The city of Hamadan is the centre of a large weaving area in western Iran that encompasses hundreds of villages and tens of thousands of looms. Each village in the Hamadan district has its own distinctive weaving tradition, and these dictate the precise patterns that are used and the sizes that are made. However, almost all rugs from the Hamadan region use the same basic colour palette: the designs are woven in primary colours, usually with backgrounds of ivory, red, blue or brown.
Hamadan designs are generally fairly simple, and they usually incorporate floral elements. You may have heard of the one of the most famous of these patterns, which was named for the village of Heart. At one time, rugs worked in the Herati pattern were exported from Hamadan in large numbers, but since the Second World War fewer and fewer of them have been produced.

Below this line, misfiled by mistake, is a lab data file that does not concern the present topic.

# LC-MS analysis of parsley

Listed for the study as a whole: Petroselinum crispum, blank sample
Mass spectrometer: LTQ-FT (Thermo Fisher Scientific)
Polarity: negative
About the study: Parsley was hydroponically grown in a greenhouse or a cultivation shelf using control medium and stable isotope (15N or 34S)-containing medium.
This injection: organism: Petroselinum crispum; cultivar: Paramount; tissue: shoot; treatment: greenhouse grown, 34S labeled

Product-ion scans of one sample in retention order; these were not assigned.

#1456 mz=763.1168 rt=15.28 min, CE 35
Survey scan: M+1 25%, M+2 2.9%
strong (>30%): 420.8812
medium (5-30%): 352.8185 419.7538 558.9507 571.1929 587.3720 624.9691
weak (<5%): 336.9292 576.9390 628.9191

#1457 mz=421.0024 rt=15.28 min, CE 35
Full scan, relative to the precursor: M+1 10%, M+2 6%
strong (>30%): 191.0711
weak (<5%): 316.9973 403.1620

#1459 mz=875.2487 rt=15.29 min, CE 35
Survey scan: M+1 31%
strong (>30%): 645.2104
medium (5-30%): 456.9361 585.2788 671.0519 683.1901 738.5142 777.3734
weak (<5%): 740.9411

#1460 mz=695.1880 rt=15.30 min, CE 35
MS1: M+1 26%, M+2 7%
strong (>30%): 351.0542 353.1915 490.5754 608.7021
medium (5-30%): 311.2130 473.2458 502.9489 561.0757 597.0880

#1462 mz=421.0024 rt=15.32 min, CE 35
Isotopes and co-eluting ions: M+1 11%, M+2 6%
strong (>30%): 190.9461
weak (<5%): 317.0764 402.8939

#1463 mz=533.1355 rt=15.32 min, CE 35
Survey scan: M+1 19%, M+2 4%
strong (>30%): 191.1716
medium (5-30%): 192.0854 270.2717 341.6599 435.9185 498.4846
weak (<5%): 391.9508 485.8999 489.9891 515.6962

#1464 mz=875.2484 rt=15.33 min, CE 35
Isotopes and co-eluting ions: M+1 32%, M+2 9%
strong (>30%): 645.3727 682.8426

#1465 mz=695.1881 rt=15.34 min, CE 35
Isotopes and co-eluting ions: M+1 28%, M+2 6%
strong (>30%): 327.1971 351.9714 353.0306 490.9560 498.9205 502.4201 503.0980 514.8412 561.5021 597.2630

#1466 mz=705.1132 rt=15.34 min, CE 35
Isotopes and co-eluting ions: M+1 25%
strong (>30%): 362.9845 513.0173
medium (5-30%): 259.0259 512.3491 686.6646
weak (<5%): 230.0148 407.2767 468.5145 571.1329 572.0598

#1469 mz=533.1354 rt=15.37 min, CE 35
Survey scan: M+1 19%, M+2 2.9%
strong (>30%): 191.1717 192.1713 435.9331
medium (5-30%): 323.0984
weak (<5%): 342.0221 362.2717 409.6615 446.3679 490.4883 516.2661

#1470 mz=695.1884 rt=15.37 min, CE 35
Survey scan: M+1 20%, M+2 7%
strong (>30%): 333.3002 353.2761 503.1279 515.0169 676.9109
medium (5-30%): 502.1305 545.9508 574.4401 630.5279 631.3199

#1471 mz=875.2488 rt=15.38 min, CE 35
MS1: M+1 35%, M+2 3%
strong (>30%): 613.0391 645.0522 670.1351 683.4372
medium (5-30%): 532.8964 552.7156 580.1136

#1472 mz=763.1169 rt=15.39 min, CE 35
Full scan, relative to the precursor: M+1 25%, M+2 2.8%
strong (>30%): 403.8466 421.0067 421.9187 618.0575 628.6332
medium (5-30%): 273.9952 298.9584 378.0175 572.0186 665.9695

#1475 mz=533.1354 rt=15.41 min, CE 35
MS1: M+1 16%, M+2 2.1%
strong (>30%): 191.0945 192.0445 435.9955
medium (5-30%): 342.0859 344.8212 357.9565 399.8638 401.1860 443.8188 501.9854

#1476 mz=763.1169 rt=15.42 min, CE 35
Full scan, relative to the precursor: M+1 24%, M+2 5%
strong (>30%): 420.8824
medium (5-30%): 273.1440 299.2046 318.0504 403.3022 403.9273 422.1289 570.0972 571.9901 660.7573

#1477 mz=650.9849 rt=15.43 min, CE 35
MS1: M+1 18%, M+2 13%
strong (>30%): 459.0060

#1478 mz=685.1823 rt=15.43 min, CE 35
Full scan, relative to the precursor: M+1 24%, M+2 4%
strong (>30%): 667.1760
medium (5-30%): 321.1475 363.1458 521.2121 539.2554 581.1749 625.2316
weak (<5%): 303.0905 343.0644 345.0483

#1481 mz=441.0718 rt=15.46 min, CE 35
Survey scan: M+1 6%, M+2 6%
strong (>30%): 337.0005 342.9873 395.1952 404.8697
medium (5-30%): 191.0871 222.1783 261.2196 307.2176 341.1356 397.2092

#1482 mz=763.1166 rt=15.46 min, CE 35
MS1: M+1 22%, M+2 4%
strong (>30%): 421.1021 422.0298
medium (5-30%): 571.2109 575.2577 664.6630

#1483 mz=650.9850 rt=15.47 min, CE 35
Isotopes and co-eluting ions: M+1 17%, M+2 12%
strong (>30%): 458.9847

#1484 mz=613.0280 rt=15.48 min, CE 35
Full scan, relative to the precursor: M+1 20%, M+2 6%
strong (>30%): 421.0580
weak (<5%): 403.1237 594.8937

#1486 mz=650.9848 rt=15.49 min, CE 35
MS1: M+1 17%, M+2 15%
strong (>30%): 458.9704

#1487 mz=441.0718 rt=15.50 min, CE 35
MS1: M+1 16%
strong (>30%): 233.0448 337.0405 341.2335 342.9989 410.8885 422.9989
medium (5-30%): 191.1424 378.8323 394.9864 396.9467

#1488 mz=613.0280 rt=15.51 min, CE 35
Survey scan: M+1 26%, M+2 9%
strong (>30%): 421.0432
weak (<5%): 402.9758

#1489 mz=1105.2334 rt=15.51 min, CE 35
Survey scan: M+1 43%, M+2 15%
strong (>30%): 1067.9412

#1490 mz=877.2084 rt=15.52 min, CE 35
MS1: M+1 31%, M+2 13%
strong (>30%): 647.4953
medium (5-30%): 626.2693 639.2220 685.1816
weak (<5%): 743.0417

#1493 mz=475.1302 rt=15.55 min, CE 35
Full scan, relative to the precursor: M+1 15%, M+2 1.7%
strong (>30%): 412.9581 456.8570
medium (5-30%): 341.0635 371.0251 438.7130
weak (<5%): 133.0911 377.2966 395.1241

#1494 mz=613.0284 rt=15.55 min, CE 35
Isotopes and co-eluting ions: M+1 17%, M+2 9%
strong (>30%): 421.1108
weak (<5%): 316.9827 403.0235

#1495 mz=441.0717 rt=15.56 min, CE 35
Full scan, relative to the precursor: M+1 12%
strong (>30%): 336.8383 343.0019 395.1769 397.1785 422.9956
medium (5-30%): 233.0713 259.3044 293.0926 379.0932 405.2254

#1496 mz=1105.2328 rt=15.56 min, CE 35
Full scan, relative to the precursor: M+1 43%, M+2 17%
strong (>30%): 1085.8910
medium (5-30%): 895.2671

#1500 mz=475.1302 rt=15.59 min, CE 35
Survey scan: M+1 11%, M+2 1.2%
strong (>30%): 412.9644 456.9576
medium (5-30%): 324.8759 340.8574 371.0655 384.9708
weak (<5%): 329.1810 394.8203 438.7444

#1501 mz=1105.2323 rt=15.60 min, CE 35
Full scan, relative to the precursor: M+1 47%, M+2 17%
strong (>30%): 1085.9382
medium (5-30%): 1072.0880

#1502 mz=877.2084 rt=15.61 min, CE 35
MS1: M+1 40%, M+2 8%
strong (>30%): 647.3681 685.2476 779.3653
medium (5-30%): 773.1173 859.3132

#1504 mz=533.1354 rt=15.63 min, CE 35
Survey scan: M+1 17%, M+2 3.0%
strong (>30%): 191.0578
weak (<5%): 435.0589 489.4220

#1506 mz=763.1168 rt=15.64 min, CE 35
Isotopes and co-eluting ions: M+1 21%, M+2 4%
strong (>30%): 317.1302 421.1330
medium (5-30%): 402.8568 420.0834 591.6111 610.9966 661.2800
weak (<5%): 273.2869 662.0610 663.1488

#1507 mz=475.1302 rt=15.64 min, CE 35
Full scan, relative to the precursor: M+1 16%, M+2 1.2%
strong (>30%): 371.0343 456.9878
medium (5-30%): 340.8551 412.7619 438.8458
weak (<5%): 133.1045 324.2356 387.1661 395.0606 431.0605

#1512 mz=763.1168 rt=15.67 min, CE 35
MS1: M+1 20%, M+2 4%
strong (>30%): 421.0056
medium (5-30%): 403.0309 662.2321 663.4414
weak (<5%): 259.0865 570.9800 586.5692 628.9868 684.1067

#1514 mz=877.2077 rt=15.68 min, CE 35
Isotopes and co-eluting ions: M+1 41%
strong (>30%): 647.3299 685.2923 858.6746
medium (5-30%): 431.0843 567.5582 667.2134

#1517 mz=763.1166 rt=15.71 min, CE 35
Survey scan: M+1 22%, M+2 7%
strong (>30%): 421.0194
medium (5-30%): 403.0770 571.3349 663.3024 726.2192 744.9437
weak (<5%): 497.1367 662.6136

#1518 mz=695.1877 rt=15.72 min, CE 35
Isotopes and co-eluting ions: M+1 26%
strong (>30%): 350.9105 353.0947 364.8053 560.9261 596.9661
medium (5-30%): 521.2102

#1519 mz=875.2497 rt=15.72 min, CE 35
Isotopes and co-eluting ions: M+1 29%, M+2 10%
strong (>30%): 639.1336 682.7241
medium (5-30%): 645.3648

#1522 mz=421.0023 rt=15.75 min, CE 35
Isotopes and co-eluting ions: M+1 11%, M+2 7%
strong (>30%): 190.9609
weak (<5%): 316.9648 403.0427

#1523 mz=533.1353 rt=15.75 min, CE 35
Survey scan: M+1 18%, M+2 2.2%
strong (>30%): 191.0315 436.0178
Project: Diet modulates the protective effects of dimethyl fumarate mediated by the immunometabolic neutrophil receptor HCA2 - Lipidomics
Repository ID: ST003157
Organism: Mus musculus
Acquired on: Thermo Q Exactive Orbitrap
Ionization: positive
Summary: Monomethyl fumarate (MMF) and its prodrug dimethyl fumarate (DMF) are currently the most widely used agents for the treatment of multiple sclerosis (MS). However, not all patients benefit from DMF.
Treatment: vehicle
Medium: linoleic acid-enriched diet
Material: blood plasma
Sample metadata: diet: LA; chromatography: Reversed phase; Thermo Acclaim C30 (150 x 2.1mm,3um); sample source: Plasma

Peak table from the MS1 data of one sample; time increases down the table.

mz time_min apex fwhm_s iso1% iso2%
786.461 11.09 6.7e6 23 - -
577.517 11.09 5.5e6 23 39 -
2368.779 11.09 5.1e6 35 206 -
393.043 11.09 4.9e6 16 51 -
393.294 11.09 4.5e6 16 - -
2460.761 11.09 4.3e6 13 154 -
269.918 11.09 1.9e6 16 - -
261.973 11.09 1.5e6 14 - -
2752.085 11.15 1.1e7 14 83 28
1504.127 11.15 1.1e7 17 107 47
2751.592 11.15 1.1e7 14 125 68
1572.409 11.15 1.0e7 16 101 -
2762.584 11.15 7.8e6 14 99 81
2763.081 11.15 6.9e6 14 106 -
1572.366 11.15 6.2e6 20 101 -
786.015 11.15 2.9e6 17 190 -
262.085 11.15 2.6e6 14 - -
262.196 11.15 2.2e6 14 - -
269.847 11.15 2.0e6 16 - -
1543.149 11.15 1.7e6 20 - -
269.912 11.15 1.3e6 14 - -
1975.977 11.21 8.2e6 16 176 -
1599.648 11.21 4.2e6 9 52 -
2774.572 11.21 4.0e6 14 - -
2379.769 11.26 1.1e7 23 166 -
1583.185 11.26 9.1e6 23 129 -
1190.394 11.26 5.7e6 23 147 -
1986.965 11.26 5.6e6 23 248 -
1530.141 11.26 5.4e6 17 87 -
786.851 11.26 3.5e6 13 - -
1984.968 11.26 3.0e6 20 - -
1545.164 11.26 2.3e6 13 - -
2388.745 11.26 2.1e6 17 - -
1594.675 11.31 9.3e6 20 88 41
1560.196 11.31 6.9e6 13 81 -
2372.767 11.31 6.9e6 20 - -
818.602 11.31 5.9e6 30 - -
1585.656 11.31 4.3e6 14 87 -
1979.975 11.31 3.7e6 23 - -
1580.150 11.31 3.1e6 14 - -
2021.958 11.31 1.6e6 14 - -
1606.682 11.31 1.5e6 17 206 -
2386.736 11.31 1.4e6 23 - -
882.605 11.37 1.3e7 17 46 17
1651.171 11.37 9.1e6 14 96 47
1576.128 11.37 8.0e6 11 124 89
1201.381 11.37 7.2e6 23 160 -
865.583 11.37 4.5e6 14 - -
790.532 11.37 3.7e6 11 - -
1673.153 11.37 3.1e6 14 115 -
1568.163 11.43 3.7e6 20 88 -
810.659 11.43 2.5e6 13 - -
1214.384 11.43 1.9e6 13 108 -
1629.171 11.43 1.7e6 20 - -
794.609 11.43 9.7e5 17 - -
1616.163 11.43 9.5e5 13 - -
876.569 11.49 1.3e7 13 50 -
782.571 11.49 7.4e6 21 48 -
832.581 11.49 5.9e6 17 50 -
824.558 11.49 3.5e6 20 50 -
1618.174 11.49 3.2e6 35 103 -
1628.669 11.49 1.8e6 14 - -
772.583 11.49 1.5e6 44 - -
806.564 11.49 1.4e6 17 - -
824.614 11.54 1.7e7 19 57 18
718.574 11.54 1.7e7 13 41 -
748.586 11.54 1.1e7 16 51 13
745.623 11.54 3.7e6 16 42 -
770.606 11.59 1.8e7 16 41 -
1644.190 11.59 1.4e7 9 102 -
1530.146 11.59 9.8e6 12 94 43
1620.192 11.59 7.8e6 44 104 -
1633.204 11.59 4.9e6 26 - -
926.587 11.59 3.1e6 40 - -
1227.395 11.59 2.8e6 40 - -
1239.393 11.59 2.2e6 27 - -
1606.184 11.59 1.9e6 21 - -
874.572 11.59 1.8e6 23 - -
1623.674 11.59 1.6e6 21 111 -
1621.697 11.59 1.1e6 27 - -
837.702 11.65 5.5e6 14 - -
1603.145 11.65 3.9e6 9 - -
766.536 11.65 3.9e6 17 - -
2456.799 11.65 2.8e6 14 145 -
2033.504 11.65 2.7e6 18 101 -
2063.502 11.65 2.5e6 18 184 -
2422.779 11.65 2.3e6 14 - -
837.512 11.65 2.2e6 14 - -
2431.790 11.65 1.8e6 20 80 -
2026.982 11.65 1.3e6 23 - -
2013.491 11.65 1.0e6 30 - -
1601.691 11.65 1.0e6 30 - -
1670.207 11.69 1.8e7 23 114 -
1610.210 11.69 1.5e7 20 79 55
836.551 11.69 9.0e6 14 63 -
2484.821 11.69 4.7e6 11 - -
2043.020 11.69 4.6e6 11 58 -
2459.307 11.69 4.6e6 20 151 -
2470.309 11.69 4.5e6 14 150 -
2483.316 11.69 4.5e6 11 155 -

Rugs from the Hamadan region are woven with Turkish knots on cotton foundations and, except for those called Kasvins, they all have single wefts. This produces a distinctive herringbone pattern on the back of the carpet. Camel hair is often used for the pile, and when wool is used it ranges from coarse to medium in quality. The pile is usually sheared to a medium height. Although the dimensions of the rugs vary from village to village, most Hamadan carpets are made in comparatively smaller sizes, from mats to 12 by 9 foot room sizes and runners.